If you passed through a New York City subway station in early March, you may have spotted a peculiar ad along your commute. The black-and-white ad for Fiverr, a digital freelance marketplace where creatives and coders alike offer services for as low as $5, stars a frazzled-looking woman with unbrushed hair. “You eat coffee for lunch. You follow through on your follow through,” the ad reads. “Sleep deprivation is your drug of choice. You might be a doer.”
The ad came under fire for romanticizing the way workers prioritize the demands of the job over their physical and mental health. “The ‘gig economy’ is literally killing us,” wrote user @b_cavello, whose now-viral tweet fueled the initial backlash.
But whether we work freelance or full-time, the idea of working ourselves into the ground is hardly new, particularly for Americans. How many of us have humble-bragged (#nevernotworking) about how utterly busy we are? How often have we stayed late in the office or worked through a weekend to appear the exemplary employee?
If that’s not ringing a bell, let’s look at the facts: Americans work 25 percent more than their European counterparts, according to a working paper by economists Alexander Bick of Arizona State University, Bettina Bruggemann of McMaster University, and Nicola Fuchs-Schundeln of Goethe University Frankfurt.
“So many workers put in long hours, especially salaried employees,” said economist Heather Boushey, who co-authored the study Overworked Americans for the Washington Center for Equitable Growth. “If you love your job, does that mean you don’t have the right to go home and see your family, or go on vacation? There may be a period where you’re happy to work a lot, but people shouldn’t be forced to do it every day.”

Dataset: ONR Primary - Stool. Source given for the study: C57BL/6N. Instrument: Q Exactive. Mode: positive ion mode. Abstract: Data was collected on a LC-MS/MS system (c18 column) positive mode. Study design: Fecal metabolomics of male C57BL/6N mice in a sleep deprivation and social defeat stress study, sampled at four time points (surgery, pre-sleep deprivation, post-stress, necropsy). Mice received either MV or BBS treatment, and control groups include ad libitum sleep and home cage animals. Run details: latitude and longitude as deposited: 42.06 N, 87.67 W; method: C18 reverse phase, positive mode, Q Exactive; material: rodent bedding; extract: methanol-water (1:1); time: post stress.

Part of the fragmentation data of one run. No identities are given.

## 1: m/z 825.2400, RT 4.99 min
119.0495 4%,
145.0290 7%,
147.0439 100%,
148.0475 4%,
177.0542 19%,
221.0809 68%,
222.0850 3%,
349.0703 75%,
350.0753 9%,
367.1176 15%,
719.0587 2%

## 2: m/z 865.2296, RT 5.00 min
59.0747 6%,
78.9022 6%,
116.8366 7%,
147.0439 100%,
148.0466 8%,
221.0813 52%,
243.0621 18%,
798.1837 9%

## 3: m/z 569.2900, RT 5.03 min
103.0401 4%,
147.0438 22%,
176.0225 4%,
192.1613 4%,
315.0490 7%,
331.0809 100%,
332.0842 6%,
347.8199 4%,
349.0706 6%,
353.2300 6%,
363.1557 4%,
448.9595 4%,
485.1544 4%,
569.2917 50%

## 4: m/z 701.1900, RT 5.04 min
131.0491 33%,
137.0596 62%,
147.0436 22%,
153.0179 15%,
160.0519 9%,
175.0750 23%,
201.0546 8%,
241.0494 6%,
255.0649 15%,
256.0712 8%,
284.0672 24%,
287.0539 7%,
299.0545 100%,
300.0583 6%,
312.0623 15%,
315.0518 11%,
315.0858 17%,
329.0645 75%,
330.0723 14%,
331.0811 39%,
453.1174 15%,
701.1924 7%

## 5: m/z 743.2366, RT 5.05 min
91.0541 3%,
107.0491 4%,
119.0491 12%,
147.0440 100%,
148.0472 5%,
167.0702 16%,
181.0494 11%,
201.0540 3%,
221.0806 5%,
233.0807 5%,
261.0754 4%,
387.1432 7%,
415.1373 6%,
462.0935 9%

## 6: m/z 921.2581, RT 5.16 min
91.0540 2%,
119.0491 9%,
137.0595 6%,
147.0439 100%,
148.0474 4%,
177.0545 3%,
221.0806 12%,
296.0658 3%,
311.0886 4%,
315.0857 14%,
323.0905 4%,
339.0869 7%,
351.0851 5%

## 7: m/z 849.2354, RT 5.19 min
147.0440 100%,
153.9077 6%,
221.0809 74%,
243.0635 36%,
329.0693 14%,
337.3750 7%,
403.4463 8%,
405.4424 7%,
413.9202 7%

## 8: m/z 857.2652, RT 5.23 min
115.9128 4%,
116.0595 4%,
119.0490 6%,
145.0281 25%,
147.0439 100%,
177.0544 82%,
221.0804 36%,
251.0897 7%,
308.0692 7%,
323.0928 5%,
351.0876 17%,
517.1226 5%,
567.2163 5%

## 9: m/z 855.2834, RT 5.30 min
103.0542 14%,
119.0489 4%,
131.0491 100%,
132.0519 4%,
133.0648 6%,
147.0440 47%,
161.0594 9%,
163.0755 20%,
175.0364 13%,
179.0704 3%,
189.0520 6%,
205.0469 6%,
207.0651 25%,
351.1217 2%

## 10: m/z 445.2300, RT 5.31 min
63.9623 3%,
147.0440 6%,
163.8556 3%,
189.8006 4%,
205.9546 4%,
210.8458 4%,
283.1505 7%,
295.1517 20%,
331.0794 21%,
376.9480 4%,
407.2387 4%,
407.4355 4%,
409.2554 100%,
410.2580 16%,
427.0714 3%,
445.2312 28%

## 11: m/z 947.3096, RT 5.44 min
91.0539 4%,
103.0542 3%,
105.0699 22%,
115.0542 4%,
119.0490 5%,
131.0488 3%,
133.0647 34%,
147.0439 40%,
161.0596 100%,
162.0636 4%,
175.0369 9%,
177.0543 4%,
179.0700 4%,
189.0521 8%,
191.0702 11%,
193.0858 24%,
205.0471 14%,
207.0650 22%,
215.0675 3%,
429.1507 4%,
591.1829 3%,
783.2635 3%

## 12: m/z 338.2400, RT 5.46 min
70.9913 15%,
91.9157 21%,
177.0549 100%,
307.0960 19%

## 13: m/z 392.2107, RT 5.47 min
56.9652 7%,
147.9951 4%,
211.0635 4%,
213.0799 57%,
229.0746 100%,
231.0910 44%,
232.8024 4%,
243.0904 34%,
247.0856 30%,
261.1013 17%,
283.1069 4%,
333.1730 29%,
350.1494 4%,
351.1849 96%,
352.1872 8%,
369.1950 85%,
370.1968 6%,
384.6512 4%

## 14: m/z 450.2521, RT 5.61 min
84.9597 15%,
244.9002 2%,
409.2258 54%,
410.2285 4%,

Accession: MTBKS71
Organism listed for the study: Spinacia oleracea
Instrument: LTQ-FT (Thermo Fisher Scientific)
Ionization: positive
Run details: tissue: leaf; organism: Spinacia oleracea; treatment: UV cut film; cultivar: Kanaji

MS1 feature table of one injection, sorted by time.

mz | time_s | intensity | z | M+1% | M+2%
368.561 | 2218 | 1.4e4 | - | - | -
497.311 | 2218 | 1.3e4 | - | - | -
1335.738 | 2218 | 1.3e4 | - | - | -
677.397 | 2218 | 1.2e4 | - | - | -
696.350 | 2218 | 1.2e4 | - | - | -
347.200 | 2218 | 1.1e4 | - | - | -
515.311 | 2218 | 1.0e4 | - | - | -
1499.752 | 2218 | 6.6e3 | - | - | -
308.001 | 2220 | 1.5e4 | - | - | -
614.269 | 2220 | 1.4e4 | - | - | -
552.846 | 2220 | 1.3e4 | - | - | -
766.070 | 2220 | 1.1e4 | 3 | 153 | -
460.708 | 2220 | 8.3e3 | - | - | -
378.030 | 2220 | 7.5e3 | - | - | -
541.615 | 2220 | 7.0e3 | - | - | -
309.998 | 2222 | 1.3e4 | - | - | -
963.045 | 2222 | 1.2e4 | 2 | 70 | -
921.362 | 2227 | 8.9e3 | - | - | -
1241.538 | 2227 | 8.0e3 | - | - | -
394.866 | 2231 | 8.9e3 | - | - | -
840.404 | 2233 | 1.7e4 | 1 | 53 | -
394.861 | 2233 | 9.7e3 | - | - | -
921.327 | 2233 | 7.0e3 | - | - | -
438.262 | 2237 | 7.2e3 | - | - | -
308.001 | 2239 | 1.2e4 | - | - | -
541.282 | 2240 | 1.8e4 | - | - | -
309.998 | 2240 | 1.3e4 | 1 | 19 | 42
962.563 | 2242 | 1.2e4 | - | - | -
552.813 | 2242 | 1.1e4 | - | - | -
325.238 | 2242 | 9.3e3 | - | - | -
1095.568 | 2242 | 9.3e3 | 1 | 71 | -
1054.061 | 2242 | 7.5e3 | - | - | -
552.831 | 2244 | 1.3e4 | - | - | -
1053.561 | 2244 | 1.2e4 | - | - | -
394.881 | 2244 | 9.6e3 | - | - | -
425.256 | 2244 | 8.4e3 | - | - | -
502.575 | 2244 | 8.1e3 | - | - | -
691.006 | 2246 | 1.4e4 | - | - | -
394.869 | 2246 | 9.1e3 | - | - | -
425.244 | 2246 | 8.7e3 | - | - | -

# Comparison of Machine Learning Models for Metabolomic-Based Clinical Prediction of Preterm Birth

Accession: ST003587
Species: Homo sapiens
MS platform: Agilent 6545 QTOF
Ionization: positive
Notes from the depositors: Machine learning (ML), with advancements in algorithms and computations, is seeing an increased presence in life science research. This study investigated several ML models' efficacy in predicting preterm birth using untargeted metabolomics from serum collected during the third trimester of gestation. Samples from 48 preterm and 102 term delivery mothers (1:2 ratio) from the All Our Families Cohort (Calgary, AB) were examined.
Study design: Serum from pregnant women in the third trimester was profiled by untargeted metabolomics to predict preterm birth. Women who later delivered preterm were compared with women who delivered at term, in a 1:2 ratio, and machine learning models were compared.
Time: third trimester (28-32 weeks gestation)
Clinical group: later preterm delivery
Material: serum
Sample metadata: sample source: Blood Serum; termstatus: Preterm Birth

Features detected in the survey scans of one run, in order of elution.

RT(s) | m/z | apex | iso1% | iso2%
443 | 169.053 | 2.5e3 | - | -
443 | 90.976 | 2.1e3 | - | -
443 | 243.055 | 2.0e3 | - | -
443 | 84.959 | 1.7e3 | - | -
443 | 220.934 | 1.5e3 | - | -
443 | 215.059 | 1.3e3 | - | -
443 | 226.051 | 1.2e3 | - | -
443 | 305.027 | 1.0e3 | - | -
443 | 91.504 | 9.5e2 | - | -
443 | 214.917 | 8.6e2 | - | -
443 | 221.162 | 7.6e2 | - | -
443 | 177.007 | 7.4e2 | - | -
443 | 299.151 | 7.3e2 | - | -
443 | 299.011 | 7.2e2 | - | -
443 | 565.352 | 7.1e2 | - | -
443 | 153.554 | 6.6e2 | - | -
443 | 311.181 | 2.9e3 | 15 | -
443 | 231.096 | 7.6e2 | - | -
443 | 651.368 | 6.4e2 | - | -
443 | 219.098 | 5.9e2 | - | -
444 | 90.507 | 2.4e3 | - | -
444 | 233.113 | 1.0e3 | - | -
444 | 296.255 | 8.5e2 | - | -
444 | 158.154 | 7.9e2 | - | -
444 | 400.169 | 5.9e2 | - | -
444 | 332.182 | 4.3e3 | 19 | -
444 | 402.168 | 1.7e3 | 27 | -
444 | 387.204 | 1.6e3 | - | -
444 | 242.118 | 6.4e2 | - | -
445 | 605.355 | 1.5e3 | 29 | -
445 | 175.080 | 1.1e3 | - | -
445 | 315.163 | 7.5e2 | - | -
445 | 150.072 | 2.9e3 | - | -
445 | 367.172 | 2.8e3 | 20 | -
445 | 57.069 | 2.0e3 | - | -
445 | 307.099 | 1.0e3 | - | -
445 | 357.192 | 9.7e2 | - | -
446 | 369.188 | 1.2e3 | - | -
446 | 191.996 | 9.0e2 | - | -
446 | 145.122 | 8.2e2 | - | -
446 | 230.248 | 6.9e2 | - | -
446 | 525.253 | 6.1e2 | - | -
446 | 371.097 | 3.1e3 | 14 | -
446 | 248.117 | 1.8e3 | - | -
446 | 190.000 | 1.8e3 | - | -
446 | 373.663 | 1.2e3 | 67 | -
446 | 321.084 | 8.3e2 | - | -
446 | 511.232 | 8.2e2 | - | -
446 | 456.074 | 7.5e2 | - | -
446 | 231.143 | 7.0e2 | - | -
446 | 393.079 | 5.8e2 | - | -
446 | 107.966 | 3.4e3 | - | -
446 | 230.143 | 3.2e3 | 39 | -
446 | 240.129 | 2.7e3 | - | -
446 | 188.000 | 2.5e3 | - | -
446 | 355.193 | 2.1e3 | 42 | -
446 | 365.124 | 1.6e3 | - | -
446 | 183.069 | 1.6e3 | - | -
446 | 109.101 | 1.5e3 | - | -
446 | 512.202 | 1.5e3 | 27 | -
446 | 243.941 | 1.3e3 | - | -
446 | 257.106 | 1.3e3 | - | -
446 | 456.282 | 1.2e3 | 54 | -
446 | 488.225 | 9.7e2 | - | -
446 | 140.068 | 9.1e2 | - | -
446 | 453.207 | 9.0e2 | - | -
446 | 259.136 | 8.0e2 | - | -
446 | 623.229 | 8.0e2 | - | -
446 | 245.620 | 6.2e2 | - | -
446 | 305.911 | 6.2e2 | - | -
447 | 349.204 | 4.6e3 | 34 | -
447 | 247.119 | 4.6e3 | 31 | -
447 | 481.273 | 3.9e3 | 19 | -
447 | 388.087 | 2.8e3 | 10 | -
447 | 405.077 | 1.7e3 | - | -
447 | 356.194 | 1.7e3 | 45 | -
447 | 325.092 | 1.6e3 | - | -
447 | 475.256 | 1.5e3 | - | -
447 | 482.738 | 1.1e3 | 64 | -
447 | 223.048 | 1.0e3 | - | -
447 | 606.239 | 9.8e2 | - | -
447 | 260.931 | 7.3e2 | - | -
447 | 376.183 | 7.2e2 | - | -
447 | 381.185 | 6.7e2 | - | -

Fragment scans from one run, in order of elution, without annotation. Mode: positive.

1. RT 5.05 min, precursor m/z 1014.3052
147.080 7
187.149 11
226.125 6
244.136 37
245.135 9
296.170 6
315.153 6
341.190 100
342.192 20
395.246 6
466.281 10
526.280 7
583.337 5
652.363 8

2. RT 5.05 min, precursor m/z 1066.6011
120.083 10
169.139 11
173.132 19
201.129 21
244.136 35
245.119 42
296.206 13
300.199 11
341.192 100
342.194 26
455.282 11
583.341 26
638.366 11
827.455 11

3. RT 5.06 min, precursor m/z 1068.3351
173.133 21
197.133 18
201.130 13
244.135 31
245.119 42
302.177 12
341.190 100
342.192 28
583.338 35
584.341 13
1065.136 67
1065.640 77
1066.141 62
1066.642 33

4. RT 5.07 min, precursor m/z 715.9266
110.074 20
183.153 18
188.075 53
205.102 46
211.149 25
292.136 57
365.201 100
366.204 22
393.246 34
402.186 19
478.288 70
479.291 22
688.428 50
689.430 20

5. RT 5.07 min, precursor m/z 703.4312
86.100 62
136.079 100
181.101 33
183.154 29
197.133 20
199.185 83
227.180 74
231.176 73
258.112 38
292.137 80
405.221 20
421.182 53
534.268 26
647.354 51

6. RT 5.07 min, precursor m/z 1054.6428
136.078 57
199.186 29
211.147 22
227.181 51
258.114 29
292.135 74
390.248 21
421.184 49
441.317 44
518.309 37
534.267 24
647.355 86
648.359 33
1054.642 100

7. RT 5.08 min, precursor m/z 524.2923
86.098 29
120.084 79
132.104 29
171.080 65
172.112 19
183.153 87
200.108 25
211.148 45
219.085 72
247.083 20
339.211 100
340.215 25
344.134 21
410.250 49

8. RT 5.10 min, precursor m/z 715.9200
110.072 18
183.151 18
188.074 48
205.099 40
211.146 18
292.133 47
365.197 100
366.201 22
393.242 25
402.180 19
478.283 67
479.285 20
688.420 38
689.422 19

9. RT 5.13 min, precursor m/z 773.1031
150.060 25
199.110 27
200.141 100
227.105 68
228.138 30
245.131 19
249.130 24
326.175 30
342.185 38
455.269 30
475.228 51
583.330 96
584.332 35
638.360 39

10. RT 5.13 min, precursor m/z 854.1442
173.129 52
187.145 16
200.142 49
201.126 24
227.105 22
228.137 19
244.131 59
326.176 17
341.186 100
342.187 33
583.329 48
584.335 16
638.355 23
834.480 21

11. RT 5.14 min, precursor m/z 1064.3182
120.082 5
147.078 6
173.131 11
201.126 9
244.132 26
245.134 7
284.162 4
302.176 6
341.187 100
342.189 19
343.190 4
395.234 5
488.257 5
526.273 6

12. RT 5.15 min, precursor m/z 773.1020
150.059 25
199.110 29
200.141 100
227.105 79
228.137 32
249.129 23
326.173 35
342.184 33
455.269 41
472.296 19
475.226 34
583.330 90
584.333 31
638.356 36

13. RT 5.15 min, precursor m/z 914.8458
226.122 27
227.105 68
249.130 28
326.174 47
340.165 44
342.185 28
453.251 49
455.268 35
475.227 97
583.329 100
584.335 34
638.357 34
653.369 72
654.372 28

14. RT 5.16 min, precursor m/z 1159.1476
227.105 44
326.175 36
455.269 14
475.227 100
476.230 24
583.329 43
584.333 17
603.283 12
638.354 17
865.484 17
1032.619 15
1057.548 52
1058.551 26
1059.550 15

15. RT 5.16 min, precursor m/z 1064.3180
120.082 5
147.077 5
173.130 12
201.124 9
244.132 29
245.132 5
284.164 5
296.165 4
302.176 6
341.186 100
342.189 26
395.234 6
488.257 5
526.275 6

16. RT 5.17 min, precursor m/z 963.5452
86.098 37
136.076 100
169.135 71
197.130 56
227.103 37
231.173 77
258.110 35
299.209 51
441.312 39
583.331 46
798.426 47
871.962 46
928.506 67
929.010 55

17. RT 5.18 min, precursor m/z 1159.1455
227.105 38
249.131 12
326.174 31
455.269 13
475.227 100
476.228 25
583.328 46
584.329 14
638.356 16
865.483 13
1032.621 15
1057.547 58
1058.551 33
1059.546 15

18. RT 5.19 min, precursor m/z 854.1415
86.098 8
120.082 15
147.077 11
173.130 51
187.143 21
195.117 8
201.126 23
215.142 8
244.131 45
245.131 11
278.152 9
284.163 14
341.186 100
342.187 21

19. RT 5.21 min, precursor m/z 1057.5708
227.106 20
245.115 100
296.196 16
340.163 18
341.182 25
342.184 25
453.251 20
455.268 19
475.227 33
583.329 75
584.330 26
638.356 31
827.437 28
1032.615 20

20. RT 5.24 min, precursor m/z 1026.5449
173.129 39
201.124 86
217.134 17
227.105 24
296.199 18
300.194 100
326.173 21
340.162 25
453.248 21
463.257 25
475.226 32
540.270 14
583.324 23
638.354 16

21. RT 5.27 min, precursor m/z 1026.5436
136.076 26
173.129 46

Working around-the-clock doesn’t always equal logging hours in an office. Employment in the 21st century often means taking work calls or firing off emails anywhere and anytime, with “business hours” reserved only for the post office and DMV.
“Work-life balance is in decline,” Glassdoor spokesperson Allison Berry told Mic. Berry blamed technology advancement as a main contributor to after-hours work. "People don't feel like they can unplug from their job," she said.
Work-life balance –– or the concept that an employee can attain harmony between work and personal life –– is, at best, a lofty goal. At worst, it’s downright fiction, something for us to dream about while climbing into our cars for another rush-hour commute.
That doesn’t mean we should just give up, of course. Maintaining a healthy personal life won’t just make us more fulfilled, but also keep us mentally and physically healthier.
Here are 15 signs your work-life balance needs adjustment.